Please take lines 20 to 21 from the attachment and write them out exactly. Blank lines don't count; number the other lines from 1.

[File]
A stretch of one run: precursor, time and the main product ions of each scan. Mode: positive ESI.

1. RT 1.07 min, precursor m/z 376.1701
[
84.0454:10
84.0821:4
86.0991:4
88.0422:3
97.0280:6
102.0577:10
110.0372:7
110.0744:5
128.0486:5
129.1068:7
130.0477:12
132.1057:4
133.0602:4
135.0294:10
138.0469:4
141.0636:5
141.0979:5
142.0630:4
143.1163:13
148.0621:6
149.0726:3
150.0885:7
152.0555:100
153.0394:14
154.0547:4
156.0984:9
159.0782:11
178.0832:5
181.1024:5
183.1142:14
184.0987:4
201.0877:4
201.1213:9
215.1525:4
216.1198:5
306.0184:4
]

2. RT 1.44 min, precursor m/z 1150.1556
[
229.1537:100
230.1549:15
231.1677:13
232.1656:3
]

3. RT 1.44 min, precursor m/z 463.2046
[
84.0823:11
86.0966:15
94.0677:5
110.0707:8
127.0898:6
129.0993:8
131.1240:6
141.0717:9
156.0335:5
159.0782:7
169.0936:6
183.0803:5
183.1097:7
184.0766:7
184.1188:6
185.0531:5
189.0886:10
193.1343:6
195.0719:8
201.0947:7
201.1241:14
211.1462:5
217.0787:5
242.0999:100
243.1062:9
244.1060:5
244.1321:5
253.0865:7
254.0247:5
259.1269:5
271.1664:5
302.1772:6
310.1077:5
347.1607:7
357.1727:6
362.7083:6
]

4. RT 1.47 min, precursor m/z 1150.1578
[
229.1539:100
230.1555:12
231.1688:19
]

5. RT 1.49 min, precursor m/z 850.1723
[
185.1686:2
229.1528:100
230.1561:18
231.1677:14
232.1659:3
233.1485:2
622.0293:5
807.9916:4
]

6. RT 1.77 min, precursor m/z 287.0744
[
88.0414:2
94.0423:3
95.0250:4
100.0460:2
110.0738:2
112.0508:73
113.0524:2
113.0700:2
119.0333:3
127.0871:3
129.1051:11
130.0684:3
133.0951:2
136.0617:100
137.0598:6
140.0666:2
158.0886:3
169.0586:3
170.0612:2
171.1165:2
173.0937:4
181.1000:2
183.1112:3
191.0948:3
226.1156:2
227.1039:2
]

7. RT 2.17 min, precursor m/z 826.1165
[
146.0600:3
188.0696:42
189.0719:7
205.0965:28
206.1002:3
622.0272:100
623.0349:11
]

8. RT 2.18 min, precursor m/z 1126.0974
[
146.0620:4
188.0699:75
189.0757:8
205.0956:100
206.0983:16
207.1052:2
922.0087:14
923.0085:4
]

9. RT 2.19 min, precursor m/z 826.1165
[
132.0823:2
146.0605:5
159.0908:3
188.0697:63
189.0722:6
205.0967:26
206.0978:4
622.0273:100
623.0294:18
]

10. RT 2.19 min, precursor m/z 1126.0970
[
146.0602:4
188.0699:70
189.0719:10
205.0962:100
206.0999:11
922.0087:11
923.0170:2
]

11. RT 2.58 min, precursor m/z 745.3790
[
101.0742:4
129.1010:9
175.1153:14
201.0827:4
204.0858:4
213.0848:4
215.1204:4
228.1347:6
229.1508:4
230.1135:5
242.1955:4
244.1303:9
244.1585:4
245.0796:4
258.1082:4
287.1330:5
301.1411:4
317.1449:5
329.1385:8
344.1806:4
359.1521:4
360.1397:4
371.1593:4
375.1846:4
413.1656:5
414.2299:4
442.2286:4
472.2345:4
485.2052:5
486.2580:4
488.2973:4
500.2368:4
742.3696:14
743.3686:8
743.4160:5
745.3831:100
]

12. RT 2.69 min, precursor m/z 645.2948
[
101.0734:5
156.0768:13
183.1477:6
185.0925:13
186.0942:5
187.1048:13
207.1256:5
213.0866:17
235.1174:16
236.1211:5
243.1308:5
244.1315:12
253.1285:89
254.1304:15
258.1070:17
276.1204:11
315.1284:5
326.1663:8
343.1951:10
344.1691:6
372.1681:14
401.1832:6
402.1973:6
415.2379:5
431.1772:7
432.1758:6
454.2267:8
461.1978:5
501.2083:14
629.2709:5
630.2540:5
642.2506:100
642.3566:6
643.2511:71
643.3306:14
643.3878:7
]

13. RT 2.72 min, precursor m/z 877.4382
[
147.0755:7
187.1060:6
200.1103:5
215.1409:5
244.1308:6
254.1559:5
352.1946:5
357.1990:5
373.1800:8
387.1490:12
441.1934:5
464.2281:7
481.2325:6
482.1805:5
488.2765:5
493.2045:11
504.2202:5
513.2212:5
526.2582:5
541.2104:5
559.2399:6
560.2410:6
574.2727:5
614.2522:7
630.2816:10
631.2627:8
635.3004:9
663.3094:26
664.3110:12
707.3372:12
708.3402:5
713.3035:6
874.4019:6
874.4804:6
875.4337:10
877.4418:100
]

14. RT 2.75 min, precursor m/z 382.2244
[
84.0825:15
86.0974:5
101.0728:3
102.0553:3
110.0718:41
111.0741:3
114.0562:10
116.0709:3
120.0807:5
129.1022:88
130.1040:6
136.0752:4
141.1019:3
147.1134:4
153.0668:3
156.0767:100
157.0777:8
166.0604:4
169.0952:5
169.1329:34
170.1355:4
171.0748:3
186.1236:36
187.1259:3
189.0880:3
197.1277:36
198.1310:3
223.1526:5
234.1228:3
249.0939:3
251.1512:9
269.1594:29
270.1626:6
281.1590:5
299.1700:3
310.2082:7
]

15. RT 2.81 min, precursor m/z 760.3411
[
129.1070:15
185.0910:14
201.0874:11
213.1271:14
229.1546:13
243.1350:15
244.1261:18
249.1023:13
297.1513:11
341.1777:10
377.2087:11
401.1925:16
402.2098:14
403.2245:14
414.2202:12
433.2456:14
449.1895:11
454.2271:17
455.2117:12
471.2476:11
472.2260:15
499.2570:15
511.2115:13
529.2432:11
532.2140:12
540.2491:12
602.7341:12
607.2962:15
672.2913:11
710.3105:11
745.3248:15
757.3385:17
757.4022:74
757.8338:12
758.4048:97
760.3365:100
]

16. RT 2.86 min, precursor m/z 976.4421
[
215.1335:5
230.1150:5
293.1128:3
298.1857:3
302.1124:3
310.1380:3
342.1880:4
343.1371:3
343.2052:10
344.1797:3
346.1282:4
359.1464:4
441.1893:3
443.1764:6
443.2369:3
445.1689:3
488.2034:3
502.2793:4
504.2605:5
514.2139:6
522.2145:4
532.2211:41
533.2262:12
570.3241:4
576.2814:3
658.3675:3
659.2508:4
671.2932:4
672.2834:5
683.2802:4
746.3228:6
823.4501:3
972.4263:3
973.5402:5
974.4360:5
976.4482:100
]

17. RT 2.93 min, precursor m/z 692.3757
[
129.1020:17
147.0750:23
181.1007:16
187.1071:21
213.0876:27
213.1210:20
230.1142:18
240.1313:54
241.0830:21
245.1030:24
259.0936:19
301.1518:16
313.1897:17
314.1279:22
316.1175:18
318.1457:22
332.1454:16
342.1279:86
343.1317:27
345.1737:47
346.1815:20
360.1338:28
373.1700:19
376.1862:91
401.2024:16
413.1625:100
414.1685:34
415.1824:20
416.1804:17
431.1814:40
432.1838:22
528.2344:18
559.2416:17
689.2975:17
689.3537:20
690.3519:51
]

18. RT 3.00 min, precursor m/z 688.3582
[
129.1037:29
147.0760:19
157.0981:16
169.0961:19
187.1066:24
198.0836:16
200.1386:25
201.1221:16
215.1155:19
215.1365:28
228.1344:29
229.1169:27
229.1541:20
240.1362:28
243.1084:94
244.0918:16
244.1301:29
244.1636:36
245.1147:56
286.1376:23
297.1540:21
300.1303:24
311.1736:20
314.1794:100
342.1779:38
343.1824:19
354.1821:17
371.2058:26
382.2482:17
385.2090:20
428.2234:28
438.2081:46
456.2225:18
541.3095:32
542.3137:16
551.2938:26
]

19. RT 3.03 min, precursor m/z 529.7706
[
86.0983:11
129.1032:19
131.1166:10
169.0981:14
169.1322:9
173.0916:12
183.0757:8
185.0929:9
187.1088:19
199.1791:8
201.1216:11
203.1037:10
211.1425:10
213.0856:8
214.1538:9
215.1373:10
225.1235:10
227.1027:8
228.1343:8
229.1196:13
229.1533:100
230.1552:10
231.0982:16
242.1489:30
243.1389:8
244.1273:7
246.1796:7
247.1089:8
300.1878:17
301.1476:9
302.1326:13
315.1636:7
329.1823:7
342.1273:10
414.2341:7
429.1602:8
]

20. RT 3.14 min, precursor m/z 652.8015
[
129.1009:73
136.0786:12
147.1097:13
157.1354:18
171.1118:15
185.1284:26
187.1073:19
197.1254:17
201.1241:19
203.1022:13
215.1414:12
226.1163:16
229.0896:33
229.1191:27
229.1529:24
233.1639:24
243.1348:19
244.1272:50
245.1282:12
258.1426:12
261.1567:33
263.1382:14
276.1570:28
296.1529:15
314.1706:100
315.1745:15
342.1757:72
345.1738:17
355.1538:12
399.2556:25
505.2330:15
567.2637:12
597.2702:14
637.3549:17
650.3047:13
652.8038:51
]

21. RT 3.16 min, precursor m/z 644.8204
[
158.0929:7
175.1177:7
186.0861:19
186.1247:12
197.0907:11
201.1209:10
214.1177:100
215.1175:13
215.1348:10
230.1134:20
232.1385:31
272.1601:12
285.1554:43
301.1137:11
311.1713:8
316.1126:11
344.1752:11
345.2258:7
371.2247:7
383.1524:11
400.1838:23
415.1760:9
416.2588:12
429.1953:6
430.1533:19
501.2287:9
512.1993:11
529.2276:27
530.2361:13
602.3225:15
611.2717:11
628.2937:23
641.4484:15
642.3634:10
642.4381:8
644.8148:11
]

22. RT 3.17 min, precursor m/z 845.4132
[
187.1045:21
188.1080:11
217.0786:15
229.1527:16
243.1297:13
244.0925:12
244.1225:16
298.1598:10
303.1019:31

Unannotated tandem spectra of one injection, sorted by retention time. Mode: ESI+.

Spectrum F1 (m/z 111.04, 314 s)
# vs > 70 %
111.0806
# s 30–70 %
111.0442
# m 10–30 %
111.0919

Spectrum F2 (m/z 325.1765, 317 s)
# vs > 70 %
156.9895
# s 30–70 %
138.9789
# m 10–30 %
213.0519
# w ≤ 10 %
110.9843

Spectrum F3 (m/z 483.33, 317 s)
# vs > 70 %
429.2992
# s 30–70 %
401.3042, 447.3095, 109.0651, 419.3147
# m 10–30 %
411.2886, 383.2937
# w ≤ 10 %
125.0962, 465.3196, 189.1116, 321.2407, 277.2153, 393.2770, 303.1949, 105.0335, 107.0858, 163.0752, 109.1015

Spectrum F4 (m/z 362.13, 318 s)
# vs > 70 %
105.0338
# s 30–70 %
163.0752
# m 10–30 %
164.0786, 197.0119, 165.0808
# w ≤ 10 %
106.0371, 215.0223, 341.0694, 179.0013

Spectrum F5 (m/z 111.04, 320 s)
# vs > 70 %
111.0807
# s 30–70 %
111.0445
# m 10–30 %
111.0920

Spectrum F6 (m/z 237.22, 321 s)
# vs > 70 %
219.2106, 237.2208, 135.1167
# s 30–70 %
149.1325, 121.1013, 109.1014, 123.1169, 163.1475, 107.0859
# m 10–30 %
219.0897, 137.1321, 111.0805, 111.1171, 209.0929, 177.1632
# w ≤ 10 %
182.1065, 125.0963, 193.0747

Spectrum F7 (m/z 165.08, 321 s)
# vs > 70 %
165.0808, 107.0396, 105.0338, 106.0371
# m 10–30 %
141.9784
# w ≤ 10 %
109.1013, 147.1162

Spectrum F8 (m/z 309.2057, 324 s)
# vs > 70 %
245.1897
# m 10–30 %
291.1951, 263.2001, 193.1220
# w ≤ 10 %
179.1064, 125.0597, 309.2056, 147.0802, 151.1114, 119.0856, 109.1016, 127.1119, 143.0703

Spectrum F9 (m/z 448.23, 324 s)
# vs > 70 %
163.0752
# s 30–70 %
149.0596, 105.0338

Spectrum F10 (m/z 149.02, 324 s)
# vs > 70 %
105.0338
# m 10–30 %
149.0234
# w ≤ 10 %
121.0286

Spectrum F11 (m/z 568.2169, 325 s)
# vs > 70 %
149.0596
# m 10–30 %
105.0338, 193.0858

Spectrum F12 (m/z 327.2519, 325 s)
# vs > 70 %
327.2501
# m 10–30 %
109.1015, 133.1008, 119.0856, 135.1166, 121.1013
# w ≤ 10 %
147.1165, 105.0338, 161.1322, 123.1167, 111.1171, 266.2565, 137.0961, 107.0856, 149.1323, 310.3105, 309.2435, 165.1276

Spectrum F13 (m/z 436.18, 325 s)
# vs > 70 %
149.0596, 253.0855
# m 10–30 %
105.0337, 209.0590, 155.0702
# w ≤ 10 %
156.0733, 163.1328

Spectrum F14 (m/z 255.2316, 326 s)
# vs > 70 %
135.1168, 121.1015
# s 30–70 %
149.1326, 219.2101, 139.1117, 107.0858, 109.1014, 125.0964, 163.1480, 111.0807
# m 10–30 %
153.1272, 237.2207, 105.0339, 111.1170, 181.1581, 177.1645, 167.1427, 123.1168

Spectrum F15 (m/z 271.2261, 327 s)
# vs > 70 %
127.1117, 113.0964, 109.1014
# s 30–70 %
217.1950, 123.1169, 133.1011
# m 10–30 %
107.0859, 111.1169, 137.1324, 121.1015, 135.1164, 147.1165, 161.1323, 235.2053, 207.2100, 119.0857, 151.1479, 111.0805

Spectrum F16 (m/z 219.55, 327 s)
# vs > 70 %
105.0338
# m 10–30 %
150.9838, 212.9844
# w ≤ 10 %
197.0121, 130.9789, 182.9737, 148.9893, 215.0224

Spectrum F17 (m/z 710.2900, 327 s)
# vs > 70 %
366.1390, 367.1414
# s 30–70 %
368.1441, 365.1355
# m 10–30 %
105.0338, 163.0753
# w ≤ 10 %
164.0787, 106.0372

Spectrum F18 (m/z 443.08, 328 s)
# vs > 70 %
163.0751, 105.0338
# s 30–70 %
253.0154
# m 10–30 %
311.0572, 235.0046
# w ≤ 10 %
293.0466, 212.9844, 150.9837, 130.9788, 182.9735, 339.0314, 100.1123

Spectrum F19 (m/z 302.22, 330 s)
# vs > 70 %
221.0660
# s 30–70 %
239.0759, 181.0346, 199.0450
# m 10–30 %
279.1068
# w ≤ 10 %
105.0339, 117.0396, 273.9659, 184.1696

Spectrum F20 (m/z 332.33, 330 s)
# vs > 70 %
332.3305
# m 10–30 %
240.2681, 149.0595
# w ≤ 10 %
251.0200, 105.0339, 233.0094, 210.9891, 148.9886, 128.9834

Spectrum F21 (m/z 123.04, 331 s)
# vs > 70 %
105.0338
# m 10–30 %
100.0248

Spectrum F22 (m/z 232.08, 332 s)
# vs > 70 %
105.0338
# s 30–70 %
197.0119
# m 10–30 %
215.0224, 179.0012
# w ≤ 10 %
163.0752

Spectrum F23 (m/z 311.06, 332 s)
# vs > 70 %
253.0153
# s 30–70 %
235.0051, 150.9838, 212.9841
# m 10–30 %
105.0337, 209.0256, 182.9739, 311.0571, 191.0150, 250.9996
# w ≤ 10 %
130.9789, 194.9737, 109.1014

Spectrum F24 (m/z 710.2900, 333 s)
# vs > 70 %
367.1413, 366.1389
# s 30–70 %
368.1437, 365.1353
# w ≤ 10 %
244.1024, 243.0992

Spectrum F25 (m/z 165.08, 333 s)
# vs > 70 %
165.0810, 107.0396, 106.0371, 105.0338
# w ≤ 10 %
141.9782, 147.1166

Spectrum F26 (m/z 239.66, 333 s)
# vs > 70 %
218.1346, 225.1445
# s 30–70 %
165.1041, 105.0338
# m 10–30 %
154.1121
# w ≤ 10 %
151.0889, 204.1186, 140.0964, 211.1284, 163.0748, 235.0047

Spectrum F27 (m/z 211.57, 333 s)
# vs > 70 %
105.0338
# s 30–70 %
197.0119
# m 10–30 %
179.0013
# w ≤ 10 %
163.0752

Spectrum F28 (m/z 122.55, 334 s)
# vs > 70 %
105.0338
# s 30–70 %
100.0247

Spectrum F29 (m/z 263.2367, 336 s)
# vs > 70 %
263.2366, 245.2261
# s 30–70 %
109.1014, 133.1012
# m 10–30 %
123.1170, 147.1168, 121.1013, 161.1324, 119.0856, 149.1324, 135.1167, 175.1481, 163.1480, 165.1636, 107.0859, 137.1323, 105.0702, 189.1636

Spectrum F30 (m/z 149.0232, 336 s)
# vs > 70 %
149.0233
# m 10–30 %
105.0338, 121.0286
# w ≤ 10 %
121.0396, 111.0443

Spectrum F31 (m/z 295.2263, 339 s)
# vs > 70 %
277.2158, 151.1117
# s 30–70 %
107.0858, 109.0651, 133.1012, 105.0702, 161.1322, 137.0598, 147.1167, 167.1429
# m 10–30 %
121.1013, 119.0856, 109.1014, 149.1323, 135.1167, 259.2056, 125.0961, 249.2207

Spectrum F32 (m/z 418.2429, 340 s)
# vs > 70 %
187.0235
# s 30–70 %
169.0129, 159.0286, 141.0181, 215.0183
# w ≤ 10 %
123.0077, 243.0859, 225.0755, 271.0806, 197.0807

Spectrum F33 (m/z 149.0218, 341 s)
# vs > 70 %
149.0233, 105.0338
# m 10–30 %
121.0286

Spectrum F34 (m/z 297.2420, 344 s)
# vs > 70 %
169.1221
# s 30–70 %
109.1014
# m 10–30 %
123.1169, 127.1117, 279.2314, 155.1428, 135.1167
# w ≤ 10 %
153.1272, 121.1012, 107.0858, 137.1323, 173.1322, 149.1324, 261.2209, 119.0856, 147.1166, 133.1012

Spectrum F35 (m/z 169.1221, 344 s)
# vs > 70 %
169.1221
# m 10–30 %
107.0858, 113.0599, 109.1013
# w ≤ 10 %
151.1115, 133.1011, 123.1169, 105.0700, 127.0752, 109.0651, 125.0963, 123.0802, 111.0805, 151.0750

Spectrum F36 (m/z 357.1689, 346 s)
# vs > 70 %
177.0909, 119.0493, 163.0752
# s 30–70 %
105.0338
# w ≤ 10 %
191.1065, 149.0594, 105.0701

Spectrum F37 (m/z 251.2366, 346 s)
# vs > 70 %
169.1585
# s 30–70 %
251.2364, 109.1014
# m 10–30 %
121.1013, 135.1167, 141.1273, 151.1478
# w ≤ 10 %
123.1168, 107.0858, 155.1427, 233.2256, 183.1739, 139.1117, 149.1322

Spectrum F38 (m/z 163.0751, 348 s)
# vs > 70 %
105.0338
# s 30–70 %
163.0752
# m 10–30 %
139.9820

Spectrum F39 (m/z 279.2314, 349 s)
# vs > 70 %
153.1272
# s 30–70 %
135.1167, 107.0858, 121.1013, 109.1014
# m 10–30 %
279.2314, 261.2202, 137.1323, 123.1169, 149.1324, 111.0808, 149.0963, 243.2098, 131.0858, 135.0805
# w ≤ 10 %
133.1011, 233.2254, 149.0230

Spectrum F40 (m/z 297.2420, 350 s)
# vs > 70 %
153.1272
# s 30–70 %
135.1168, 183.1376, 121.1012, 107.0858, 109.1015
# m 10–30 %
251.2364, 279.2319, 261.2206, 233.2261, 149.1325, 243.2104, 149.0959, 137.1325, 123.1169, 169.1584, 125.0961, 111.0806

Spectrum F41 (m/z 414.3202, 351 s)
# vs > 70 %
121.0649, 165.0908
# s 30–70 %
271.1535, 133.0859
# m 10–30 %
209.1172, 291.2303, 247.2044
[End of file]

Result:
141.0979:5
142.0630:4